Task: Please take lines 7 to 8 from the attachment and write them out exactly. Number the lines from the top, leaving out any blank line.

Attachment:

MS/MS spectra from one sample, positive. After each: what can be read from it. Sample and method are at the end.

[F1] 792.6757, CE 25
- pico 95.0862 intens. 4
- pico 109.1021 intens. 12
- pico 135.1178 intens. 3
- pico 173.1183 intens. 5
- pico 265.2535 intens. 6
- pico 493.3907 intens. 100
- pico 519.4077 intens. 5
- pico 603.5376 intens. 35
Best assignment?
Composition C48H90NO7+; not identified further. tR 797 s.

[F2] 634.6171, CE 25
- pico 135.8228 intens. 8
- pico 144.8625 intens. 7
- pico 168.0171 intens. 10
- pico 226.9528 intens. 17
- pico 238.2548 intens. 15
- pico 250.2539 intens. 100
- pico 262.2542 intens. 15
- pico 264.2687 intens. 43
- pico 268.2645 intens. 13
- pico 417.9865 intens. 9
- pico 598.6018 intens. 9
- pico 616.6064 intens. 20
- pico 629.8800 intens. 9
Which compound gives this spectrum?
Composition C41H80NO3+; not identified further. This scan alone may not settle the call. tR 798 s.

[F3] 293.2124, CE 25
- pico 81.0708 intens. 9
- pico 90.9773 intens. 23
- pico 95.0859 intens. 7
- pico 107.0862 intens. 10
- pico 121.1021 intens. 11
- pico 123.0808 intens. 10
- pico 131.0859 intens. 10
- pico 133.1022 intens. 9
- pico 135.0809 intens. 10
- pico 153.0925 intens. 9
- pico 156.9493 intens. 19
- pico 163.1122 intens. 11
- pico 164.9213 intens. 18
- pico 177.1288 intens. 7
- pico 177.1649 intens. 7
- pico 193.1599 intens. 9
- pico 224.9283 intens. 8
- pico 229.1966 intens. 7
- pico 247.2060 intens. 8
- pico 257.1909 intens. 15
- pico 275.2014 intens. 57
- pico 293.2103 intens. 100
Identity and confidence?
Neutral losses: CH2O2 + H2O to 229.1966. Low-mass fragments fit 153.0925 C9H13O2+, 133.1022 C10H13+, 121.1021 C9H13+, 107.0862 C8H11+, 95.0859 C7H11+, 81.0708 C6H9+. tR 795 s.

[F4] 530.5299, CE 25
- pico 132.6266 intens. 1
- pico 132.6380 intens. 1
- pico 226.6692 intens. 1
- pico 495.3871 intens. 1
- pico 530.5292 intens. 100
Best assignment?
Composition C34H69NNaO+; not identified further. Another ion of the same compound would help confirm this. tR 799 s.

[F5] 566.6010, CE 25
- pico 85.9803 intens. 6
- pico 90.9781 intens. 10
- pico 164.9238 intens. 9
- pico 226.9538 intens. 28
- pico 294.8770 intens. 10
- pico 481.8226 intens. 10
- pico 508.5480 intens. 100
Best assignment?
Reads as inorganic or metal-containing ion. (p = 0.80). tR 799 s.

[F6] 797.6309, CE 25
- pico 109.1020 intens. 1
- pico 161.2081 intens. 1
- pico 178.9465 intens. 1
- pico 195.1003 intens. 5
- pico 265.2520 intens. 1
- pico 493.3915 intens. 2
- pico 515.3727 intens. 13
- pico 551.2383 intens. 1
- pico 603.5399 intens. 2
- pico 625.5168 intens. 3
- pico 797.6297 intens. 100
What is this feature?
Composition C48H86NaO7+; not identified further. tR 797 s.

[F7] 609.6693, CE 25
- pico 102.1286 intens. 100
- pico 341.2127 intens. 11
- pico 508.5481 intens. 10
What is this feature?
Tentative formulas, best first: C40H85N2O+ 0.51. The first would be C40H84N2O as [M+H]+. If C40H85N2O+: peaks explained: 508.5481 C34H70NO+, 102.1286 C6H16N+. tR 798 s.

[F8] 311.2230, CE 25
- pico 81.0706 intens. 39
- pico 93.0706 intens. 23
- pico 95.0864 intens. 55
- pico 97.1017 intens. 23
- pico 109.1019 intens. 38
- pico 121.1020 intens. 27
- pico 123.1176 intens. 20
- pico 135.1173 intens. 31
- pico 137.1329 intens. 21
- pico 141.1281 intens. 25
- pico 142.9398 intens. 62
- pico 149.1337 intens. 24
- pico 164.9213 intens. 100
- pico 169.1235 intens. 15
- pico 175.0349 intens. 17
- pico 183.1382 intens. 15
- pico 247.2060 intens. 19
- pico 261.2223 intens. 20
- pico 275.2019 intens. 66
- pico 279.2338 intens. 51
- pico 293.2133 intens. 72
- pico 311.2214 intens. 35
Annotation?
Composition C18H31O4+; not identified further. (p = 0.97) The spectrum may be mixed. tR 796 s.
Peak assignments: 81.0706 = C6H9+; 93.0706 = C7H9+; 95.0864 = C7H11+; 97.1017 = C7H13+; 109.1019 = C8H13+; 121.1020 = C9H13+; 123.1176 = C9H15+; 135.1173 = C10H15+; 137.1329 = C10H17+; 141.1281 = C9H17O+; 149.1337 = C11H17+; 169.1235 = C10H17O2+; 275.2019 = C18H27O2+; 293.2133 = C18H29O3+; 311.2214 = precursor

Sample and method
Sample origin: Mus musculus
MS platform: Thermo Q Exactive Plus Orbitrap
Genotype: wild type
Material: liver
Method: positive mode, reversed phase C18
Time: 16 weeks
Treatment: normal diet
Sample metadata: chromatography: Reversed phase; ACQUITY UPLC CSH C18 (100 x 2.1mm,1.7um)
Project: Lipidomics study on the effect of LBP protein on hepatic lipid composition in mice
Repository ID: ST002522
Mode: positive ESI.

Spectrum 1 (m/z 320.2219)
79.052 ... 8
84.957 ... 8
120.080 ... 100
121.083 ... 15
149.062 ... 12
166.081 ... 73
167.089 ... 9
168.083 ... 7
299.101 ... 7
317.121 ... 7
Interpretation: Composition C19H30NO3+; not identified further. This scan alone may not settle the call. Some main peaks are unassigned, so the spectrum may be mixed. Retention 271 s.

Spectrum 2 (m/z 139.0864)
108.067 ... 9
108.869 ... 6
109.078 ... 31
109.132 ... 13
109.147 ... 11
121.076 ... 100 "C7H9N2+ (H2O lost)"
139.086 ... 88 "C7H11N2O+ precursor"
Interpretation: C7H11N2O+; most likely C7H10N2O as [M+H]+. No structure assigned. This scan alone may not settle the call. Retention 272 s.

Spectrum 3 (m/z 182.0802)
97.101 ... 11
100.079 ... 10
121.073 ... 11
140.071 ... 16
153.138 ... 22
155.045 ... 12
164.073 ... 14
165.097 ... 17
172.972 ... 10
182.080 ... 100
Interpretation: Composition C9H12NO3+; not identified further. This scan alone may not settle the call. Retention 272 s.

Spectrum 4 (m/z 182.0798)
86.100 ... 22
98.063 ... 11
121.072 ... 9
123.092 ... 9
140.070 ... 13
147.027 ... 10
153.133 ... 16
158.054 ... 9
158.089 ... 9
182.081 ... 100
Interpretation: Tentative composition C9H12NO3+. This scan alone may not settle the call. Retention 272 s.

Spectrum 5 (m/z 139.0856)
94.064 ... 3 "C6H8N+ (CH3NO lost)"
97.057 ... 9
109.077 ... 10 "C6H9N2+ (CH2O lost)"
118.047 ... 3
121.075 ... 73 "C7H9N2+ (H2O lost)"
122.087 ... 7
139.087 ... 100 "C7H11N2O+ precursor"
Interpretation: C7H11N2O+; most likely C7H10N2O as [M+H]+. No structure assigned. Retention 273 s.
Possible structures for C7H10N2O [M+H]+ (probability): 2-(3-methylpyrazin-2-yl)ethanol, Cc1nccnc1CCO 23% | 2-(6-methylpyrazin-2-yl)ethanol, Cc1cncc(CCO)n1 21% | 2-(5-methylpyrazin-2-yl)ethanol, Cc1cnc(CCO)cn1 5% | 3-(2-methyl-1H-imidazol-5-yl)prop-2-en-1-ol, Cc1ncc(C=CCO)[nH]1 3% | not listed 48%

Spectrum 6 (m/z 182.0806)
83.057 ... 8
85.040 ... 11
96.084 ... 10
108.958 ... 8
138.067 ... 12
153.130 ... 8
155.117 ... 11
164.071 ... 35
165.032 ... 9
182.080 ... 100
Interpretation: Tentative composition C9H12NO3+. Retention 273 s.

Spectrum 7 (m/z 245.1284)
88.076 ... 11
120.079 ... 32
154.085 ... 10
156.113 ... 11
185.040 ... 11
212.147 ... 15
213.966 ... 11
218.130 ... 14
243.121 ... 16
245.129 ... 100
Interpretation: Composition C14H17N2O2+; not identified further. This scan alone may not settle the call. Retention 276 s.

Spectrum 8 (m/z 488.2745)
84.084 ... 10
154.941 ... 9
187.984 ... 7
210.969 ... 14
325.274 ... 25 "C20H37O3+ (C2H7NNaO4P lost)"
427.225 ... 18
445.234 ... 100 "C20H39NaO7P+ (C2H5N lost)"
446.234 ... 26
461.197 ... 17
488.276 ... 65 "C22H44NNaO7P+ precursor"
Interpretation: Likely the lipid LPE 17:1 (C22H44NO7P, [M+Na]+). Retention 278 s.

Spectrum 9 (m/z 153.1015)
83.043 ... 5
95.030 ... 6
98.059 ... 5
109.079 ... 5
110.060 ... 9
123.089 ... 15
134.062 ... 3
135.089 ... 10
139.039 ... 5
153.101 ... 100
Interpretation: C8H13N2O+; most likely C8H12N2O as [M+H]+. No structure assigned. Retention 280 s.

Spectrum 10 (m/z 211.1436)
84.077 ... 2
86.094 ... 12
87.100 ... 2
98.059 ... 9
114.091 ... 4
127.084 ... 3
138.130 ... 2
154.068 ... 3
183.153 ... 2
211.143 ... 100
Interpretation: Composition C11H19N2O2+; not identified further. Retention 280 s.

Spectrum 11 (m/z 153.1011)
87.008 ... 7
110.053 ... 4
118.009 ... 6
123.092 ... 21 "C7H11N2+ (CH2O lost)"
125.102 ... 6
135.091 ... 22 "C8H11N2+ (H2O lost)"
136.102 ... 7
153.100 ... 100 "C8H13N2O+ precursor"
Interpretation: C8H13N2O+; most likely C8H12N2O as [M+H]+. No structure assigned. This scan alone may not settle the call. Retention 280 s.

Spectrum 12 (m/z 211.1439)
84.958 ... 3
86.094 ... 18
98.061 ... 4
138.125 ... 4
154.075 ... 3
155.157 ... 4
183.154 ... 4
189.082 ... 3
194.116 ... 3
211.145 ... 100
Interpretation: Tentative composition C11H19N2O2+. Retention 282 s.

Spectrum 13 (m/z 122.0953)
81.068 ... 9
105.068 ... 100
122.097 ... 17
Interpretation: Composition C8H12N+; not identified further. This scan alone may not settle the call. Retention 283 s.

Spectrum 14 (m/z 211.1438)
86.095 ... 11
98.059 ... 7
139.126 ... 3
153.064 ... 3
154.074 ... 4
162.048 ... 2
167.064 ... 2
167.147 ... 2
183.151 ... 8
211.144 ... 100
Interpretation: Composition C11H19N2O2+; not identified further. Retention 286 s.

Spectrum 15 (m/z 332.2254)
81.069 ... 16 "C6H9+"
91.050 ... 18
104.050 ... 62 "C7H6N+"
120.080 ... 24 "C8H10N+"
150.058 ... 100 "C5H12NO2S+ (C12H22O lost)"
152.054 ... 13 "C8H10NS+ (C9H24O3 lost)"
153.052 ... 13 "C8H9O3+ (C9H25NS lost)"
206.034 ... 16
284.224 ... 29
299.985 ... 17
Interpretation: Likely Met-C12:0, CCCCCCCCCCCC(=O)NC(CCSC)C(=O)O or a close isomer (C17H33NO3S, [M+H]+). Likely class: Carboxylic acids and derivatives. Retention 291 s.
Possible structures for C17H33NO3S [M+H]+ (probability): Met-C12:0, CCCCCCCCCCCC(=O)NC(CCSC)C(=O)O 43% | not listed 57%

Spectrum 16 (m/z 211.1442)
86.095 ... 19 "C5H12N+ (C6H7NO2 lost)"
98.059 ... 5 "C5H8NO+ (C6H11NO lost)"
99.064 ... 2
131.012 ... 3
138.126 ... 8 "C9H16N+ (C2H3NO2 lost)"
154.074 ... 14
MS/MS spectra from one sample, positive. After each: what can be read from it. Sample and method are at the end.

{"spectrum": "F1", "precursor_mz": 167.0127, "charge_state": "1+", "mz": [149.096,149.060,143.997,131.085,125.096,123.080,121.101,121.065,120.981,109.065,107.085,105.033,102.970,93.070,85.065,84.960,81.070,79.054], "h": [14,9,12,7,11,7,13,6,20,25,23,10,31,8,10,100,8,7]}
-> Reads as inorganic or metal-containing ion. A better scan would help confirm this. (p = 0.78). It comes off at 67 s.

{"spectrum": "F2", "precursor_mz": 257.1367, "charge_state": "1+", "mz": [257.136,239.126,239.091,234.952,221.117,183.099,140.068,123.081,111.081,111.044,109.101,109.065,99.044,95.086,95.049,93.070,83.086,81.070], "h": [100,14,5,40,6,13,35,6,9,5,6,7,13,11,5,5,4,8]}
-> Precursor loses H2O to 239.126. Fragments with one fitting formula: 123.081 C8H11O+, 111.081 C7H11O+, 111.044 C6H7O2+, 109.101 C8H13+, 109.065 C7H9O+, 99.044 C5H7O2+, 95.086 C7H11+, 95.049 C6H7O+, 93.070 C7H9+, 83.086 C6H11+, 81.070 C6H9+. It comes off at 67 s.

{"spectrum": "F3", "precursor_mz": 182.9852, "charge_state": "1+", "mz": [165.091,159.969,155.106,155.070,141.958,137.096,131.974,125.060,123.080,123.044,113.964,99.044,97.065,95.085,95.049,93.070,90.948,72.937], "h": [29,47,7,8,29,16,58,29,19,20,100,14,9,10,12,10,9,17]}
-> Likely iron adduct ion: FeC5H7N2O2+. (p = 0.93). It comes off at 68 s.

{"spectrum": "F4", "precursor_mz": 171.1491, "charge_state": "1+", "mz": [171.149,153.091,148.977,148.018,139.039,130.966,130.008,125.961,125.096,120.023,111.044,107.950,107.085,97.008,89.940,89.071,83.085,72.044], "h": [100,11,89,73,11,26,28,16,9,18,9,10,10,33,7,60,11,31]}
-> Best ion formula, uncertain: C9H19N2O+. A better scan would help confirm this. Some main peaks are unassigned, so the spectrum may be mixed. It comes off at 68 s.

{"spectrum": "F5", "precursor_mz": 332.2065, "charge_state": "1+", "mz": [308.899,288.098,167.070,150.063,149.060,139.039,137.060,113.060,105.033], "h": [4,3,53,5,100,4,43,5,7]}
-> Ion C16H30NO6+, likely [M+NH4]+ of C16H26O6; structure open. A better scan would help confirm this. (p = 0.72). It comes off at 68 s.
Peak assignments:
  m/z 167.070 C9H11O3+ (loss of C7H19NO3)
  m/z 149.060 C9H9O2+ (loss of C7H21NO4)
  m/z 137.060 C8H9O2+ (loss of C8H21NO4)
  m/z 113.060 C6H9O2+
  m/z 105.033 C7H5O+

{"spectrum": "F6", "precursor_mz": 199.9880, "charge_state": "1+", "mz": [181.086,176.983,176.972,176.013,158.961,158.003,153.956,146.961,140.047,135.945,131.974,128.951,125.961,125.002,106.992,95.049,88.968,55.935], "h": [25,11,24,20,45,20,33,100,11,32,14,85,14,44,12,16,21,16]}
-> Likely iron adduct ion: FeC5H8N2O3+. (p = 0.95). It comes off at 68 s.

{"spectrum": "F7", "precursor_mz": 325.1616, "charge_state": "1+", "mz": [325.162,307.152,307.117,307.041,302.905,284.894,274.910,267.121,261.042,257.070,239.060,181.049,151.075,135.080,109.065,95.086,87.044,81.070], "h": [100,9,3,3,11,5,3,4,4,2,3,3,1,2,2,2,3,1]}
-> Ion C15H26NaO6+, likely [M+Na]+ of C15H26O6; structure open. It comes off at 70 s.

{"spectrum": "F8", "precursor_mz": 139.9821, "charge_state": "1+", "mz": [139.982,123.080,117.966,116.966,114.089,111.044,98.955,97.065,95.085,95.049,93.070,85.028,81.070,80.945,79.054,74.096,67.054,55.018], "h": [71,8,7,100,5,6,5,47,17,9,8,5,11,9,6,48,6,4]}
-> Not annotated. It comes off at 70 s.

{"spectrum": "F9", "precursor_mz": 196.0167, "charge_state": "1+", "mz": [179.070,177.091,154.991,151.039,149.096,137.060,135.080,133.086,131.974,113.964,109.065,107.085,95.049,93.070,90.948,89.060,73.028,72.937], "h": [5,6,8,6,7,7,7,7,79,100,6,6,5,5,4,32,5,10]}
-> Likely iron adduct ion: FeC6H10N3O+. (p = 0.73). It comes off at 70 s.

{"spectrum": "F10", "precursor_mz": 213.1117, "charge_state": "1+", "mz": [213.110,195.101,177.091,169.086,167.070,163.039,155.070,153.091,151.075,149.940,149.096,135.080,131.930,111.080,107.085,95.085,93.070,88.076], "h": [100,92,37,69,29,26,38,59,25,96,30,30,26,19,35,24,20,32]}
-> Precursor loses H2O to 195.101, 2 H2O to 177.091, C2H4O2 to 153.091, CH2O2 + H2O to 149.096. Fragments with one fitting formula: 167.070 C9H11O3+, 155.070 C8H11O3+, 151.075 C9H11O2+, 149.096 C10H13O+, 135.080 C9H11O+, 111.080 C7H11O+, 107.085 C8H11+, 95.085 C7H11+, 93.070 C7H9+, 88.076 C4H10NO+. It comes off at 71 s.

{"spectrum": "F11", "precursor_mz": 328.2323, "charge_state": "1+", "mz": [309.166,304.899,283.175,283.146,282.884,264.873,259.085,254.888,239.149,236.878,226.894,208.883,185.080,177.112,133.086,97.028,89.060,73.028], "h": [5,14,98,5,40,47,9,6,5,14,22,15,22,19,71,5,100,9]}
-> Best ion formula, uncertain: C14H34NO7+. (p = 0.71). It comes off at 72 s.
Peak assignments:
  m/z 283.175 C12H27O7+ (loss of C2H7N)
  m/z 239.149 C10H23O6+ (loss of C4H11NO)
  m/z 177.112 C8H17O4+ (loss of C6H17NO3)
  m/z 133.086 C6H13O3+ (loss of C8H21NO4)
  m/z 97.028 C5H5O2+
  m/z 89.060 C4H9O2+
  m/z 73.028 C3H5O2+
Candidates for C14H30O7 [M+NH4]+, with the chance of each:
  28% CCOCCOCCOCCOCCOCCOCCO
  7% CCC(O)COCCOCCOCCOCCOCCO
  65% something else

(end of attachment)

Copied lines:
- pico 265.2535 intens. 6
- pico 493.3907 intens. 100